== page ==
The FenderTelecaster Lover's Modification Site!

Bob Ohsiek

Monterey, California, USA

Bob Ohsiek's Tele headstock...from a body made by Guitar Ed Gordon, I got it assembled just in time for the gig last Saturday at The Whole Enchilada in Moss Landing, CA.

I bought this body from Ed on Ebay, assembled it with other odds-and-ends I've had for too long, laminated some fabric on the front, and presto: a (pseudo) Tele for low dough! I say pseudo because of the humbuckers and one-piece, wrap-around bridge. At least the bridge pickup is tapped for a single-coil sound, operated by a two-position rotary switch in the tone-pot location. The lightweight ash body is really nice and resonant.

The fabric lamination works out better than I thought, and is a real conversation-opener at clubs. I'm probably going to do a combo amp next.

Mini profile?, I'll try: I've been playing somewhere for dough at least a few times per week since the early '70s, currently playing in the Monterey/Cannery Row area. And, for all the great overdriven guitar sounds foisted off on us by Clapton in 1966 (and later, others ad infinitum), I've always been most inspired by the 'clang' of single coils: Let's Go by the Routers; Drift Away by Dobie Gray; Jerry Donahue, etc., etc.

Bob Ohsiek's Cowboy motif Tele 

I decided to get a 'real job'

by Guitar Bob of Kelley and the Beachcombers, and Cheeky Spanks (in Monterey):

I worked assembling amps at Fender in '72 and '73, so I thought I'd repeat some bits I had shared with Greg Gagliano and which can also be found in his excellent "Dating Fender Amps" series of articles.

I was playing around LA with bands The Baxters and Oliver Walrus when the other guitarist and I decided to get real jobs. Living on the pay from sporadic gigs at beach clubs and beer bars wasn't quite cutting it. We ended up applying around Orange County and I finally got a call back on one of my applications.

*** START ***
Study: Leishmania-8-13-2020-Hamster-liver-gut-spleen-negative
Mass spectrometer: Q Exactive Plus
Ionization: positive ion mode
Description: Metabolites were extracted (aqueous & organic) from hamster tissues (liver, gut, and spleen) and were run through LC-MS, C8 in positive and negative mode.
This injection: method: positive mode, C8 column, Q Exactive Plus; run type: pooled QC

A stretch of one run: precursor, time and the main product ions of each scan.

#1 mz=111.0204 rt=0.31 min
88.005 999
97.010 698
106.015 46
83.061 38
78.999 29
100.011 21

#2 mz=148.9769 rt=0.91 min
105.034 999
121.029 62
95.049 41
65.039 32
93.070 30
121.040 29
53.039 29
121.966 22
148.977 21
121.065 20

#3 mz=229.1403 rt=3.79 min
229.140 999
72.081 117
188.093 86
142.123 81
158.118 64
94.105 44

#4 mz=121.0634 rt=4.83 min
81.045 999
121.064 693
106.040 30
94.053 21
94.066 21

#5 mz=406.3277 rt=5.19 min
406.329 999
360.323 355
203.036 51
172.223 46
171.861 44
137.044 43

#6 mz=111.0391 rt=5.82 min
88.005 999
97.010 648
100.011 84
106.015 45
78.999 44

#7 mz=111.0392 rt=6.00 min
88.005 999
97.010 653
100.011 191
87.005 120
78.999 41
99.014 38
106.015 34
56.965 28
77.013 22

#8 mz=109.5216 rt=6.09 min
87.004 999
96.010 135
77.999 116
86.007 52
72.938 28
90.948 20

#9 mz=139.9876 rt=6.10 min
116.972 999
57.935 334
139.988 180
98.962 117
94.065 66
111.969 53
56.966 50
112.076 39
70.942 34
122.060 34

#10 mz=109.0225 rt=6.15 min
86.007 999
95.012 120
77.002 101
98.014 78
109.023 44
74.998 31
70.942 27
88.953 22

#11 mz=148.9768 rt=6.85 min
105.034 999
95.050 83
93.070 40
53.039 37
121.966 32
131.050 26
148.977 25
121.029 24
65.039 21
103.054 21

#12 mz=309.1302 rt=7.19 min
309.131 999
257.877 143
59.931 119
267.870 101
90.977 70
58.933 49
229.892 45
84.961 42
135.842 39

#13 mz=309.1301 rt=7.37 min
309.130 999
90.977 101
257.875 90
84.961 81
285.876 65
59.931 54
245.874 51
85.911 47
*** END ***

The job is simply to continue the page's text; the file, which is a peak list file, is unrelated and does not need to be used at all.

CBS Musical Instruments put me to work in their amplifier section. There were 5 or 6 guys building chassis then. The foreman came around to tell us what we'd be building on a particular day. We just went to a big bin every morning and loaded up our wheeled rack with a batch of whatever chassis we were to be working on. Likwewise we'd load up pots, transformers, etc. that we'd just dig out of boxes. Super Reverbs, Bassman, Twins, whatever; maybe we'd assemble 30 per man, per day. I think the better, older hands did more. It wasn't always 'cool' guitar amps; sometimes I was putting together Fender Rhodes Satellite amps on bent aluminum, other times Champs.

Our boss was a thirty-something guy--real nice. The rest of us assemblers were twenty-something except for the occasional lifer. I was trying to hold down this job while sometimes gigging way up in Hollywood until 2:00 AM; I was always tired. I remember one week two "suits" from upstairs standing behind us doing time studies. They actually held clipboards and stopwatches to measure how long it took to attach various parts.

When I walked through the plant mornings and afternoons I would pass bins of 'blem' guitar necks slated for destruction at the bandsaw. I agonized over it: "Can't I just take 'em home?" As it was, I ended up importing a few handfuls of pots, switches, and jacks home in my lunchpail for fixing up amps over the decades.

Around Christmas, they had an employee sale to clear out inventory. I showed up hoping for Teles and Strats. Instead it was Dimension IVs, Tel-Ray can-style echoes, import Fender acoustics with rattles and dings, and other flotsam...all for $5.00 each. I left with armloads of 'gifts'.

I remember the circuit boards were premade, from Mexico, easy to screw into the chassis. Same with the little rectifier boards. When we had filled our cart with assembled chassis we'd wheel it over to the Chicano ladies for wiring. They were something to behold, all chatting away while soldering so quickly, it didn't seem like they were hardly looking. After that the foreman would add the tubes, turn 'em on, and set the bias, I guess! What did I know from bias back then; I just played 'em until they needed work. I recently read that some of the pickup winders still work for Fender.

Sometimes I wish I'd stayed there longer to learn more, but I just wanted to tour and play music (which I did the rest of the decade). Who'd have known that this whole RocknRoll/Fender trip would just keep getting bigger and bigger?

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